by Amy Tjaden
Homeschool.com News Editor
I know the socialization argument can grow tiresome. But it continues to pop up and every now and then I feel the need to address it.
I was browsing around some boards recently, reading conversations between homeschooling moms and a few moms who were homeschooling moms but, for whatever reason, have sent their kids off to public school.
One of the conversations that struck me was about expected behavior at public schools. I was alarmed to find out that in recent years it has become quite common among many schools to enforce a no talking policy during lunch. Children are expected to remain completely silent as they eat. When finished eating they put their heads on the table until dismissed.
In a past life I worked as a substitute teacher and lunchroom monitor. Even back then I felt the rules for lunchtime behavior were a bit harsh but they were nothing compared to what is apparently going on in public schools these days.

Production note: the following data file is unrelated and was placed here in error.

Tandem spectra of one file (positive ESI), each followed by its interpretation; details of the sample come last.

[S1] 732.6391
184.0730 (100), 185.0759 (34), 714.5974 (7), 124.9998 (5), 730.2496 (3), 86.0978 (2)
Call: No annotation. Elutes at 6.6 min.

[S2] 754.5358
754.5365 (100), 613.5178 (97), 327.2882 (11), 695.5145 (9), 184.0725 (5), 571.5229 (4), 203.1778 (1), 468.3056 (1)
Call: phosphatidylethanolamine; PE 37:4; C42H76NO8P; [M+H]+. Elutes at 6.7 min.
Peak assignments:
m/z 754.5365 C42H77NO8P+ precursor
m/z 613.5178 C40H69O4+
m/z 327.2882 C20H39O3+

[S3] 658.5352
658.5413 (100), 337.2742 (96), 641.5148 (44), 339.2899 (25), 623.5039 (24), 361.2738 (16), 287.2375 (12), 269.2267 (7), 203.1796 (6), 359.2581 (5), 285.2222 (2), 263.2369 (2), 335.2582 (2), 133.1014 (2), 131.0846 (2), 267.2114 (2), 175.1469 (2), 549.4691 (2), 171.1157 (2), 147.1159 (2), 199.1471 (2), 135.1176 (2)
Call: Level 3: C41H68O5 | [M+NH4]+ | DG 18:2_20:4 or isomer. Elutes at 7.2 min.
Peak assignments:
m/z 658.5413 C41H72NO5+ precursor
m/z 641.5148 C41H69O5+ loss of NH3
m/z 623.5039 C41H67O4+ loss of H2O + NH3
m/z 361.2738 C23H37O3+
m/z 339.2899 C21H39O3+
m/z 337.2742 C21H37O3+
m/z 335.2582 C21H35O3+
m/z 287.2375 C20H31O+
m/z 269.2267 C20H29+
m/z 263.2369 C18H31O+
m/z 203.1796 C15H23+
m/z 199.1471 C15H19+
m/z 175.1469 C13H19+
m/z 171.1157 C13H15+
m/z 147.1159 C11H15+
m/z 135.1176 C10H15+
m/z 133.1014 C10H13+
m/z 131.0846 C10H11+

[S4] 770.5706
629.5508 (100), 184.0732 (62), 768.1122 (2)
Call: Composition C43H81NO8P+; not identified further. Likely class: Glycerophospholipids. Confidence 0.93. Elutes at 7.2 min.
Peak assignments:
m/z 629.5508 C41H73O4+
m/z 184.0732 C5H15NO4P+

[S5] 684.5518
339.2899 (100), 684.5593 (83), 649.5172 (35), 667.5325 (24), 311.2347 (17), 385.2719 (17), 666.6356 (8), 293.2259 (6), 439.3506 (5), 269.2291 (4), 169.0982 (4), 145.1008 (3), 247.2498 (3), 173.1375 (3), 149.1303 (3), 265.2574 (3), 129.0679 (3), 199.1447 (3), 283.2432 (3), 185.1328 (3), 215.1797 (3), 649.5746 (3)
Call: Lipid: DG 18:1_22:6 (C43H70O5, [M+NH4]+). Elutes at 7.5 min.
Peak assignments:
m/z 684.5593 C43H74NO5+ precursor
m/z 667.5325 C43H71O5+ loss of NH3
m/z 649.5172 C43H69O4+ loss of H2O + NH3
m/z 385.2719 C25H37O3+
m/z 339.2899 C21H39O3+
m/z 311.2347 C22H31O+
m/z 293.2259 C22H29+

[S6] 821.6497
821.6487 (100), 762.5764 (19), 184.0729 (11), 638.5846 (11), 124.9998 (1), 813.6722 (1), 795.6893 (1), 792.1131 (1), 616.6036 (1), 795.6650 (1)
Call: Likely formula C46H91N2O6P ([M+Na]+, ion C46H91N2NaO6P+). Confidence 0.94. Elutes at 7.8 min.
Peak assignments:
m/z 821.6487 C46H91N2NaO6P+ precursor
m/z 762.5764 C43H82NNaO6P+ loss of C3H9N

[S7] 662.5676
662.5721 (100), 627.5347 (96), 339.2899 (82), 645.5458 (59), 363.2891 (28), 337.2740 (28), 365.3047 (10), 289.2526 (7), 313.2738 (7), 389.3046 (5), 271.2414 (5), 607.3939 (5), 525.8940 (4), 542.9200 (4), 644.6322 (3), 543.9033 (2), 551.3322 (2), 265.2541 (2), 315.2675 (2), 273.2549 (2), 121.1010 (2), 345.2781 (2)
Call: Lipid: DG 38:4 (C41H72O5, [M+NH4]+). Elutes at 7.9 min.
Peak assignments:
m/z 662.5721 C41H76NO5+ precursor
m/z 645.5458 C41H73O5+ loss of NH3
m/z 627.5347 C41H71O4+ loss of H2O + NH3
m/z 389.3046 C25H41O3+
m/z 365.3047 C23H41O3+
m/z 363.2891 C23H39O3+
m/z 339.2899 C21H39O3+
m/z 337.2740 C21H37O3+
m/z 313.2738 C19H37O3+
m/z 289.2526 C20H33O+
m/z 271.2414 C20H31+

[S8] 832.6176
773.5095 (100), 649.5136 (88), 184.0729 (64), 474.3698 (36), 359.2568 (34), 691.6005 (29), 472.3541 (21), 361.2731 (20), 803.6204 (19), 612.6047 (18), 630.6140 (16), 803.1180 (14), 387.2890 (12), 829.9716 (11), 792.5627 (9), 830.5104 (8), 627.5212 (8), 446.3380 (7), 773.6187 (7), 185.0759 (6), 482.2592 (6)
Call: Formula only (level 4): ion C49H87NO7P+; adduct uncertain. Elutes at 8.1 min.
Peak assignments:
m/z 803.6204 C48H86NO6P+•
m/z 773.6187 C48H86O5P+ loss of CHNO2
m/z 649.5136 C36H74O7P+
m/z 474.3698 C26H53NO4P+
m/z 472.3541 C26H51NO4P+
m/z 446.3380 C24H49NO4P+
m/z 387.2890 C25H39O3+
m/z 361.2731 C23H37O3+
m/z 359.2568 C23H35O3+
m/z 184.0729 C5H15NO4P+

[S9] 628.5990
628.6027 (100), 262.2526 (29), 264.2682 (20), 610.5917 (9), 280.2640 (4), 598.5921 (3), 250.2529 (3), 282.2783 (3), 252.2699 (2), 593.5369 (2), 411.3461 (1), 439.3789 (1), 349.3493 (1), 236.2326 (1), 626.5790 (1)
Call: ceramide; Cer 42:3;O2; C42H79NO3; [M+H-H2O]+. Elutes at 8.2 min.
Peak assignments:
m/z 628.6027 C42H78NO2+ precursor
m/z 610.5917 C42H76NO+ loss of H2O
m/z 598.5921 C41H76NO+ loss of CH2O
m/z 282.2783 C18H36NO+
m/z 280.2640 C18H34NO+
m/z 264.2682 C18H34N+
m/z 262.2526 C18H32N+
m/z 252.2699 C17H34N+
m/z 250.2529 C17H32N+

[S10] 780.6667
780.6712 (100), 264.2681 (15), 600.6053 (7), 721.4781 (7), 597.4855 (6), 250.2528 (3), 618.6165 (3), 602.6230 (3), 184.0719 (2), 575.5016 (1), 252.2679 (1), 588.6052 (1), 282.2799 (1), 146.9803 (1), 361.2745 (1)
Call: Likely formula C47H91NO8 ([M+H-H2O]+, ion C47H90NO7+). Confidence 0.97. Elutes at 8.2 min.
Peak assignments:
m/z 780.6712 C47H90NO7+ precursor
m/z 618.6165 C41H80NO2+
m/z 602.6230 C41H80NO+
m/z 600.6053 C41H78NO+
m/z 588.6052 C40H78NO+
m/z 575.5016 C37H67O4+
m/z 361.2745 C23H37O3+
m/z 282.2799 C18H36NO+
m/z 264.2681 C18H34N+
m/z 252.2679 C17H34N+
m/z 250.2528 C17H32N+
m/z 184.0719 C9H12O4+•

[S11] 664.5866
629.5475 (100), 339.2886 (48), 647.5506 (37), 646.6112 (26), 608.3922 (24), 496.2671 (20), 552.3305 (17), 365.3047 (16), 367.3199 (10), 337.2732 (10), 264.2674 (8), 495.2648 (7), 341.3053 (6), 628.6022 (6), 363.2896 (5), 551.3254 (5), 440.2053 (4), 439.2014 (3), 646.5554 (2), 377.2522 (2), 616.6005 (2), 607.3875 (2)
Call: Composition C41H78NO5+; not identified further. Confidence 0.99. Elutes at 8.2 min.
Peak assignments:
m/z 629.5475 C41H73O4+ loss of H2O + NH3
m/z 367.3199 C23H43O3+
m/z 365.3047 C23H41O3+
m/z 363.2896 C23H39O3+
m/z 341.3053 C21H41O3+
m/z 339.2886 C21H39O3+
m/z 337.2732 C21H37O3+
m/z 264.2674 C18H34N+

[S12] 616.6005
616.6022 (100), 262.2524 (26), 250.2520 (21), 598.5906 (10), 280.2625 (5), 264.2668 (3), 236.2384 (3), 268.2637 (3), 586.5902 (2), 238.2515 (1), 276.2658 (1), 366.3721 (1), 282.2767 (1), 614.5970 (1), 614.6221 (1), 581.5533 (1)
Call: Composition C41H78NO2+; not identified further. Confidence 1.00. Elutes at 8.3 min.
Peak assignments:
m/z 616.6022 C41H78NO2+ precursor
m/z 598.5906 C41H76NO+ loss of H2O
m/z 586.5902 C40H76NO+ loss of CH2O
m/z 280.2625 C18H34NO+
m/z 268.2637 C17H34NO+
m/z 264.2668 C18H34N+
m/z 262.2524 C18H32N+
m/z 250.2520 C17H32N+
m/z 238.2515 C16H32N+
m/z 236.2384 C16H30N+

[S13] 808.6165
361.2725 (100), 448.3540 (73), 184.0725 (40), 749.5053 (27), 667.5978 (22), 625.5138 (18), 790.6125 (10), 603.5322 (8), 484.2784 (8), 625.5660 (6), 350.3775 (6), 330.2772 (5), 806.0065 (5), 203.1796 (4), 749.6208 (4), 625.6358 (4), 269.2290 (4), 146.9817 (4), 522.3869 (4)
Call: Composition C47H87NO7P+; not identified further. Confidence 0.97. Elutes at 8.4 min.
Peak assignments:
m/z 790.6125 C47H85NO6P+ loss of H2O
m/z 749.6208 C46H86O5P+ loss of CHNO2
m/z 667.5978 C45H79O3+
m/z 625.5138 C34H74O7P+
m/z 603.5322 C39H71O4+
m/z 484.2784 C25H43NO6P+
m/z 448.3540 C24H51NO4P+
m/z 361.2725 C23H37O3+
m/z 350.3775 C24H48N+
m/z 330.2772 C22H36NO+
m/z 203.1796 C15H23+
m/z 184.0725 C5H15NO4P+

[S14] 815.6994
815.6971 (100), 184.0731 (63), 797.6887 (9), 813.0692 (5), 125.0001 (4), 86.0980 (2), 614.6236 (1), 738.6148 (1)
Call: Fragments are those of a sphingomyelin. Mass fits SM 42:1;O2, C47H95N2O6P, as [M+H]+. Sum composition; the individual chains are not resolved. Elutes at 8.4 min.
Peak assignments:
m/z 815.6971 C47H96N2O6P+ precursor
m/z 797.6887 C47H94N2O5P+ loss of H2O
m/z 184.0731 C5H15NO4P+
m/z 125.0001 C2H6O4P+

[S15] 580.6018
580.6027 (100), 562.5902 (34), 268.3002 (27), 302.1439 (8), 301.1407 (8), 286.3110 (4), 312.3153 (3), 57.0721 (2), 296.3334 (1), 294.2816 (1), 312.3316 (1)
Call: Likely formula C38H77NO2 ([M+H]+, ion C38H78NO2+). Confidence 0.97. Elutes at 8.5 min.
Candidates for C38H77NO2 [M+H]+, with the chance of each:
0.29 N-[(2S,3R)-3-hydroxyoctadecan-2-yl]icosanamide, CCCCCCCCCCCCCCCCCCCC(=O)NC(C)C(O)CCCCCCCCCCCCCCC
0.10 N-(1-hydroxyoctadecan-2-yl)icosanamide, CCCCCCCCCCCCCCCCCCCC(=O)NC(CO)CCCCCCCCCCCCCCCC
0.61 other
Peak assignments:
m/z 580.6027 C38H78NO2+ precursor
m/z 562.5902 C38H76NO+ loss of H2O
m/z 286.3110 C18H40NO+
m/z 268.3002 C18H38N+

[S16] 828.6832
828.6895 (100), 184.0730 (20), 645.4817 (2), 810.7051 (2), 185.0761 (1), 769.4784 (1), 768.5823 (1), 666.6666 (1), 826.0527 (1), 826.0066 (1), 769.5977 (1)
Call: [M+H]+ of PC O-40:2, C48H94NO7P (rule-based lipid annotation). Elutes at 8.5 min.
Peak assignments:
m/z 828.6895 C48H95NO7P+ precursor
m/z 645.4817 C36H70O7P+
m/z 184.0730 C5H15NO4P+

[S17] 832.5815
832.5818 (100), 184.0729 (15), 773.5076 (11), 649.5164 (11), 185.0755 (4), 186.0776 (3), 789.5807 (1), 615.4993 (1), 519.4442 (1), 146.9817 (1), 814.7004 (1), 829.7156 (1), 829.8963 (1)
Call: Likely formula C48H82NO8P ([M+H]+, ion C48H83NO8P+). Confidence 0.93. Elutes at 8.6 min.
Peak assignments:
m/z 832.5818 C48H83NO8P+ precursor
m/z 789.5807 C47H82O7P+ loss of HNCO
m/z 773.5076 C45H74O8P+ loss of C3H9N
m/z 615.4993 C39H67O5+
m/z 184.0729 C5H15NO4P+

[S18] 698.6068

My question is, if this is really what is taking place in public schools then why am I admonished by naïve parents who feel my children are not getting enough socialization? It seems to me that public school kids are getting even less if they are required to remain silent during the optimum socializing period of the day.
Today was the first day of a week long space camp that my boys are attending. As we stood in the hall waiting for their class to start I noticed the wide age range of children participating. I also noticed how the kids were clustered in various groups, talking. They were not clustered by age. I marveled at how comfortable these homeschoolers are socializing with kids of all ages. They don’t instantly break off in groups by age.
I noticed this phenomenon last summer when we attended a week long day camp with a large group of homeschoolers. The tweens didn’t instantly run off and congregate together. The boys didn’t instantly separate themselves from the girls. All of the kids just mixed. Age, grade, and gender didn’t seem to matter at all. All of the kids were completely comfortable with the toddlers running around too.
I see that as much more beneficial, in terms of socializing, than grouping children by age and forcing them to spend their day in silence.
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